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Federal grand jury indicts man who allegedly said he had COVID-19, spat on medic, officers

According to an FBI affidavit, the man spat in a paramedic’s face, striking the medic’s eye and mouth with saliva


A federal grand jury has indicted a man accused of spitting on a paramedic, police officers and hospital staff while claiming to have COVID-19. The FBI called the alleged actions of Walter Poindexter, 32, a “biological weapons hoax.”

Photo/Federal Bureau of Investigation

John Caniglia
The Plain Dealer, Cleveland

CLEVELAND — A federal grand jury has indicted a Cleveland man on charges that he spit on officers and medical personnel while claiming he had the coronavirus.

An indictment unsealed Tuesday charged Walter Poindexter, 32, with four counts of false information and hoaxes in U.S. District Court in Cleveland.

The incident stemmed from Poindexter’s arrest March 14 by officers of the Greater Cleveland Regional Transit Authority. A trolley driver called officers about a man drinking.

After the officers stopped Poindexter near Public Square, they found that he had a parole violation in Franklin County. They transferred him to the Cuyahoga County Jail for processing.

An FBI affidavit filed by prosecutors alleges Poindexter then began talking about how he had trouble breathing and that he had the coronavirus. Once at the jail, he began coughing in the faces of officers and a nurse.

He was transported to MetroHealth Medical Center, where he complained about being ill. The affidavit said he coughed and spit on officers and hospital staff. The spit struck a paramedic in the eye and mouth. Poindexter remained agitated until medical personnel sedated him.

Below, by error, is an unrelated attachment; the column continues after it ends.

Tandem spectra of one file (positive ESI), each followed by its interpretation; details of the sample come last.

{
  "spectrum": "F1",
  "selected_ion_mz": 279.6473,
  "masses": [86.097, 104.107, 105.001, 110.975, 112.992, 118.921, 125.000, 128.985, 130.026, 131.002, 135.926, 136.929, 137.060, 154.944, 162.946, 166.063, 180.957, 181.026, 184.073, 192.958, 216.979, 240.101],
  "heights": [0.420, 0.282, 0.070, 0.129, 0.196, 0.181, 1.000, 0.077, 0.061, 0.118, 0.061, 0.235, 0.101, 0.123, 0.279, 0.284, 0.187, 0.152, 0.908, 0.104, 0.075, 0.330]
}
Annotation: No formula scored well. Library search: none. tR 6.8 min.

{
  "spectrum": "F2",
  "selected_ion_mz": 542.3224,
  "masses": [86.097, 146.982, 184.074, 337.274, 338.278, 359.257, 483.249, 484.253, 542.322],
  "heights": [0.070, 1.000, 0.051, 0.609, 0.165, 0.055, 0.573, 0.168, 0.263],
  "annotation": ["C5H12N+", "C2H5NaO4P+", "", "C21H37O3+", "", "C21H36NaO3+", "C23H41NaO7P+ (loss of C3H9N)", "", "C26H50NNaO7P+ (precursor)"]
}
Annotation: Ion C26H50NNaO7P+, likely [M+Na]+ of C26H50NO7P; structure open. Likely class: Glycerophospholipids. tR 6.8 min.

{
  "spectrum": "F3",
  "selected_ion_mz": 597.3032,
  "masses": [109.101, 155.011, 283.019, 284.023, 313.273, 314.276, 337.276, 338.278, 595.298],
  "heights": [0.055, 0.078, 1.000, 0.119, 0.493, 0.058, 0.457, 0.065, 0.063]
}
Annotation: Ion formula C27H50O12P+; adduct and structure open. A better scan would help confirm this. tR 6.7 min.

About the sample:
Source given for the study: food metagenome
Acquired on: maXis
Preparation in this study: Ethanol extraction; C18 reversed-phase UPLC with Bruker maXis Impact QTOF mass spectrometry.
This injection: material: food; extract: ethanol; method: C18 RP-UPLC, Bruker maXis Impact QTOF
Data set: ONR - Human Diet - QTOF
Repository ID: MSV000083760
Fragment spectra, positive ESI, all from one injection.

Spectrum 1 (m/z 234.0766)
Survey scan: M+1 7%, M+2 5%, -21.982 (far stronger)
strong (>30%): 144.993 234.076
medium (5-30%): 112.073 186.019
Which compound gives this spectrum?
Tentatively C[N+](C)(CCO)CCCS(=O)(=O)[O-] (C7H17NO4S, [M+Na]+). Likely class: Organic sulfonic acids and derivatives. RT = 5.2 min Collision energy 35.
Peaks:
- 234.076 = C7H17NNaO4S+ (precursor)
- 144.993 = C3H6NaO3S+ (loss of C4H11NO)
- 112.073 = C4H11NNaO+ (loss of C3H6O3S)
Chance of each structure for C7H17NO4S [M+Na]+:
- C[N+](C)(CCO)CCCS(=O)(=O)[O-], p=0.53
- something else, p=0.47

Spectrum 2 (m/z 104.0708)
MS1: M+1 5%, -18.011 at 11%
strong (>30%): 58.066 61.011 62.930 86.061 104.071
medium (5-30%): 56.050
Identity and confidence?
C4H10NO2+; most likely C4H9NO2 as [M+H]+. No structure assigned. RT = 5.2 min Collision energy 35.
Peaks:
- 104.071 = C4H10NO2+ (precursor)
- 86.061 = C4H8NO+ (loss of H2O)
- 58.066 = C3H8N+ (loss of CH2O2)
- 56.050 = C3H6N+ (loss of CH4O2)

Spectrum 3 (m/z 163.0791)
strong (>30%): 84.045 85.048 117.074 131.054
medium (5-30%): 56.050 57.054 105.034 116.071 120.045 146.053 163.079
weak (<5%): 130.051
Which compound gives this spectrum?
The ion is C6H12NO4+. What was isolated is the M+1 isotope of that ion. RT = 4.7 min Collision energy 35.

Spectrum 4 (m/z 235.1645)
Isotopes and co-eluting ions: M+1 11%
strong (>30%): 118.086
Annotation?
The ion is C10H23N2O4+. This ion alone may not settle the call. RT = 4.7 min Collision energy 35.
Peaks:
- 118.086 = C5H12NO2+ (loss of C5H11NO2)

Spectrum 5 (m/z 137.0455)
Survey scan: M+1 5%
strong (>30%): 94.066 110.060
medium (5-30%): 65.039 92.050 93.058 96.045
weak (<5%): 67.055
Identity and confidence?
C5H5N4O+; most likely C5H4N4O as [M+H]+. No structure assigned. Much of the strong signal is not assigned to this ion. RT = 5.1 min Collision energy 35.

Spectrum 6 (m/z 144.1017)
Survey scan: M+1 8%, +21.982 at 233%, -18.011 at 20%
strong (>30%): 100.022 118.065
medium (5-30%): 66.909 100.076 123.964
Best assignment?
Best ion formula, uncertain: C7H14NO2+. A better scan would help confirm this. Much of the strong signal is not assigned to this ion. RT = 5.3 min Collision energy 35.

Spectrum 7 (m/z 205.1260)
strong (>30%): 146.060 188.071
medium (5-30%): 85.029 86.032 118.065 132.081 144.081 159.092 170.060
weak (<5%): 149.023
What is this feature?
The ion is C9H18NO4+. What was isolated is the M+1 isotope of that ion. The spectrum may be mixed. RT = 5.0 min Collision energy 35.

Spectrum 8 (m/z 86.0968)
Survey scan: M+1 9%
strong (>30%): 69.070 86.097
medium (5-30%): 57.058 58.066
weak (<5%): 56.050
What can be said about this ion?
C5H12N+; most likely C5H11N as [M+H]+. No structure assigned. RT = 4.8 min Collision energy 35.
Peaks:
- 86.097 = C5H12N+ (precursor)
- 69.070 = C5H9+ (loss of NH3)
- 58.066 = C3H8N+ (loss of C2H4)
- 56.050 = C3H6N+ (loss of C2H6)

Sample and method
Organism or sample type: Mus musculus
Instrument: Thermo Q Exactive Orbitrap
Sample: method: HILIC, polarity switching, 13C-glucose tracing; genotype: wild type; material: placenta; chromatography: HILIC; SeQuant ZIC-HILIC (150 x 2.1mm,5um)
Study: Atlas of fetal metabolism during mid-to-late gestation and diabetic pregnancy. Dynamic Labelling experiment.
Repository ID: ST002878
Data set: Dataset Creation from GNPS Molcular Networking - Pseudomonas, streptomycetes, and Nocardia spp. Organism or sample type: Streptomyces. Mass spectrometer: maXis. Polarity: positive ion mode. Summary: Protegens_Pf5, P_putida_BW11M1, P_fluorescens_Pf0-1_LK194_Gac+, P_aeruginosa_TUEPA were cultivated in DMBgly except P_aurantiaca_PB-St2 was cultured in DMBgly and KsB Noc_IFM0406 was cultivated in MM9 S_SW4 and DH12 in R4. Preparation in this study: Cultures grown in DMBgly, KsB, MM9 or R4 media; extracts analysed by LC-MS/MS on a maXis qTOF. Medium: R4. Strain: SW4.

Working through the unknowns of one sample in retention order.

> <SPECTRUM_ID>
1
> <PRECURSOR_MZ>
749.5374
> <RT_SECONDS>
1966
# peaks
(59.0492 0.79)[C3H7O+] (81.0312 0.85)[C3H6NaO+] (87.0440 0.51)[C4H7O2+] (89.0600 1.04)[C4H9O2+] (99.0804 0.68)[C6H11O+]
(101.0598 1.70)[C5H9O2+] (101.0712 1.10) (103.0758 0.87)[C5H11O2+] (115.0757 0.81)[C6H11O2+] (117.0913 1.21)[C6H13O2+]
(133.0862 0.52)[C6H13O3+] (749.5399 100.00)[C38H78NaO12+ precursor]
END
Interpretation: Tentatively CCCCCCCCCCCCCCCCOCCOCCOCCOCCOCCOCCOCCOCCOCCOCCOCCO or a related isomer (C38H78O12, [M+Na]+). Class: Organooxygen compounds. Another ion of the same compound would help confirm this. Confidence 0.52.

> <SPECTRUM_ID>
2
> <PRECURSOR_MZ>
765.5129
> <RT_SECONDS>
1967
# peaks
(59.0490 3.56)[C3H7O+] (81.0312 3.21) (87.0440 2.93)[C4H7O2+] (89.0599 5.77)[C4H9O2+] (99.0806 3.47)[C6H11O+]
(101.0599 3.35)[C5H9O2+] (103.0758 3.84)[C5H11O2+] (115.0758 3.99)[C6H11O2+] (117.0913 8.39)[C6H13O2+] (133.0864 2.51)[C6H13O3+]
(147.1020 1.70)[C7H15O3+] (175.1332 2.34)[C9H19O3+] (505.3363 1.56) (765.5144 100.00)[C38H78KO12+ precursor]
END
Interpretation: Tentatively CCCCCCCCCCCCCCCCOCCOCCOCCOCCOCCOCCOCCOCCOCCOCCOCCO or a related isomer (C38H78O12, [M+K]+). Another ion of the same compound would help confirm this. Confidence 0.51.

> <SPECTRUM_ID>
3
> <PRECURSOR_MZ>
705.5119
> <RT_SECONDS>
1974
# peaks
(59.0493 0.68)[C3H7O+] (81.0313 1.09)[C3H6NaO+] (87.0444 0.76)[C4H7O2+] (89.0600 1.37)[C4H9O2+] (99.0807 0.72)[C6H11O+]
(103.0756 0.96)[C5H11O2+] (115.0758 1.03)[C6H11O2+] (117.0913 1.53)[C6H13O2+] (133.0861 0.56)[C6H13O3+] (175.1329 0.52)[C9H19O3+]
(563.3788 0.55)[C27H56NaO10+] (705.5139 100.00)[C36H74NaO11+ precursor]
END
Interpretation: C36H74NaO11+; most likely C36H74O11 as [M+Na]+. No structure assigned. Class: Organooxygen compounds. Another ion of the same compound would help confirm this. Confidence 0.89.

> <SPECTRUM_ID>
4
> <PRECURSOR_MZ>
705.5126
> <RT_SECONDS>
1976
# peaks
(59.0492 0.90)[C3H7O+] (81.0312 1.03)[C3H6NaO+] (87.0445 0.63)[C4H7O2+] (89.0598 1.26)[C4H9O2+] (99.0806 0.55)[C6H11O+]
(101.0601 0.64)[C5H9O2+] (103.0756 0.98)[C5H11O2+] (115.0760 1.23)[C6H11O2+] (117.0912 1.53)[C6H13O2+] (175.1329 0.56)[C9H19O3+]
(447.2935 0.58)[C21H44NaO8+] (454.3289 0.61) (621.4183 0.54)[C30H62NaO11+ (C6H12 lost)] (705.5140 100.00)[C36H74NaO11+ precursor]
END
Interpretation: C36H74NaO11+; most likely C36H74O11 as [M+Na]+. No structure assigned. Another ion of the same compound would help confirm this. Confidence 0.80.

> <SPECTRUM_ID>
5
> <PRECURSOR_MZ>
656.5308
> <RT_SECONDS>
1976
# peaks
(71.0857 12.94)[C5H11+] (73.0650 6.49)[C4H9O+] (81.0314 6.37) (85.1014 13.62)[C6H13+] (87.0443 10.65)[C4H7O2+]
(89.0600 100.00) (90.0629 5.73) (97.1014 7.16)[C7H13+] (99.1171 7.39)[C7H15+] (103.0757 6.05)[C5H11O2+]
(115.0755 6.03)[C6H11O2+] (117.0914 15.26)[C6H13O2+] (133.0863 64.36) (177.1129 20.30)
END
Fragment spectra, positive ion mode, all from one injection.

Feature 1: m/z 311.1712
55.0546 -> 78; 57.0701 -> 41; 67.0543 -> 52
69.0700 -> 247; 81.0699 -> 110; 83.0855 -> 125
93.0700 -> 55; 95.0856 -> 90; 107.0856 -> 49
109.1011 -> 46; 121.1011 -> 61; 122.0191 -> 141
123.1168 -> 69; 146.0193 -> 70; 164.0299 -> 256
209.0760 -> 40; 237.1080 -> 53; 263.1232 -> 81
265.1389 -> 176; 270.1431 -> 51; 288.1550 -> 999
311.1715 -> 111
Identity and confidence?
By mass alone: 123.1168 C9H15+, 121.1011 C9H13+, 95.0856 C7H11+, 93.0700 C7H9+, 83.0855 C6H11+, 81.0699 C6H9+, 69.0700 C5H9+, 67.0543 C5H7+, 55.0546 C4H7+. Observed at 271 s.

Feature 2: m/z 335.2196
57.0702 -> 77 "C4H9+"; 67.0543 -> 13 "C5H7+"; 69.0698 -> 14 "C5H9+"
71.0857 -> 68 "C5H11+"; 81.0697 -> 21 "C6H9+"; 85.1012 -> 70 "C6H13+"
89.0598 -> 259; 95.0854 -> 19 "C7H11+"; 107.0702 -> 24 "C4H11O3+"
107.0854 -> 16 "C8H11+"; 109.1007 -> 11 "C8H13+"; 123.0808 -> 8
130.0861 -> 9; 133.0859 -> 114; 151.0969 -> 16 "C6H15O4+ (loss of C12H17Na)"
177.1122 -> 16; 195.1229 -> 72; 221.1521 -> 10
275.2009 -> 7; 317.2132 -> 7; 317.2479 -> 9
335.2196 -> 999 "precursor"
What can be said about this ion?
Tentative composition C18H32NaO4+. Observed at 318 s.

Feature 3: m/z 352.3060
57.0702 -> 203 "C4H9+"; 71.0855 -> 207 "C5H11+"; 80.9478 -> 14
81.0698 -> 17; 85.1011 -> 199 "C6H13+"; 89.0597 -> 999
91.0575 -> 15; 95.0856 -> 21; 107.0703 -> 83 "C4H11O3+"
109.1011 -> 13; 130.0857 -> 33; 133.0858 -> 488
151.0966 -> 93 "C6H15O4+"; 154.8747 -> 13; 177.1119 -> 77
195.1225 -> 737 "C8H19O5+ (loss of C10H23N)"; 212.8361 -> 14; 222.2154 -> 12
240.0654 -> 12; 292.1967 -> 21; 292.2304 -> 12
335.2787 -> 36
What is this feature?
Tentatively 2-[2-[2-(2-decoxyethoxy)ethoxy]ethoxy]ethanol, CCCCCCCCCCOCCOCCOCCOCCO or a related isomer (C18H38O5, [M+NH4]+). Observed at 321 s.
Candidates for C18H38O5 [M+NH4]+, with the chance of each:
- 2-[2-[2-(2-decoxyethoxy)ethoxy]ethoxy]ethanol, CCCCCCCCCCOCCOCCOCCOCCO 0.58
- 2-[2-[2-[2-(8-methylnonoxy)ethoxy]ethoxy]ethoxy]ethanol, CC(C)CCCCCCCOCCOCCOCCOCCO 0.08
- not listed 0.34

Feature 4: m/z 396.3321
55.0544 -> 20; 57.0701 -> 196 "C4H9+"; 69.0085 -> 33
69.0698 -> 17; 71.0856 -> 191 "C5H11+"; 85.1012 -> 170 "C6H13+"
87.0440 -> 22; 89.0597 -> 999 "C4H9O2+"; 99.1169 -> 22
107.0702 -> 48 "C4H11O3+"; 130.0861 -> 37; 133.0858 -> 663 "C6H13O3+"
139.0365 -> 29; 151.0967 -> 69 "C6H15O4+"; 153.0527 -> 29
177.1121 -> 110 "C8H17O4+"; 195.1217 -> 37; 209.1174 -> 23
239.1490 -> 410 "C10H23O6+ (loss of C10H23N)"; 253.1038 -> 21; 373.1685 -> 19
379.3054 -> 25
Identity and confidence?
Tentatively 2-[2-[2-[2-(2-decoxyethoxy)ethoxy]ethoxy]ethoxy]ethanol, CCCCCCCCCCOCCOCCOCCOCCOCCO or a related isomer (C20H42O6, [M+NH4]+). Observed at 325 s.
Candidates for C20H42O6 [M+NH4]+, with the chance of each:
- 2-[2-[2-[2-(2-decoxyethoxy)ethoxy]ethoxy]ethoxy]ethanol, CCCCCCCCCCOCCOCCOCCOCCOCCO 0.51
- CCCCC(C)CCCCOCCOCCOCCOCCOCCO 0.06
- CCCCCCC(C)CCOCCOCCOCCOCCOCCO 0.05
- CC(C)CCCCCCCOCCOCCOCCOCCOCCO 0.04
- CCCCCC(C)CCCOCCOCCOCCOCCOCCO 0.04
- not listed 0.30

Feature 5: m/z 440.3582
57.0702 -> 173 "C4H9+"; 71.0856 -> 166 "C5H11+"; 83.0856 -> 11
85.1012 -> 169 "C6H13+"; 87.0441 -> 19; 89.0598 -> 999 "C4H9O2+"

He had never received a coronavirus test before his arrest. He and the paramedic tested negative, according to the affidavit.

The FBI document called Poindexter’s actions a “biological weapons hoax.” Because of Poindexter’s behavior, paramedics were unable to take another patient from the hospital to Pennsylvania.

In March, a Cuyahoga County grand jury indicted Poindexter on three counts of assault, harassment by an inmate and obstructing official business involving the incident.

It is unclear whether the two cases will go on or if only the federal case will proceed. The charges in federal court could bring a steeper prison sentence, based on a number of factors, including prior criminal history.

Poindexter’s attorney in Common Pleas Court, Eric Levy, said he had not seen the federal indictment. He said he expects someone else will represent Poindexter in federal court.

Legal experts said the issue is similar to cases brought in the late 1980s and 1990s by people who claimed to have the AIDS and later admitted to lying.

“This is not a trivial matter,” said Lewis Katz, a professor at the School of Law at Case Western Reserve University. “It’s a serious assault for someone to purposefully threaten to communicate COVID-19.”

J. Dean Carro, a retired professor of law at the University of Akron, agreed. While some critics may question why the case was taken to federal court, Carro did not.

“If it is in the statute, it is fair game,” he said.

The case has been assigned to Judge Benita Pearson.


©2020 The Plain Dealer, Cleveland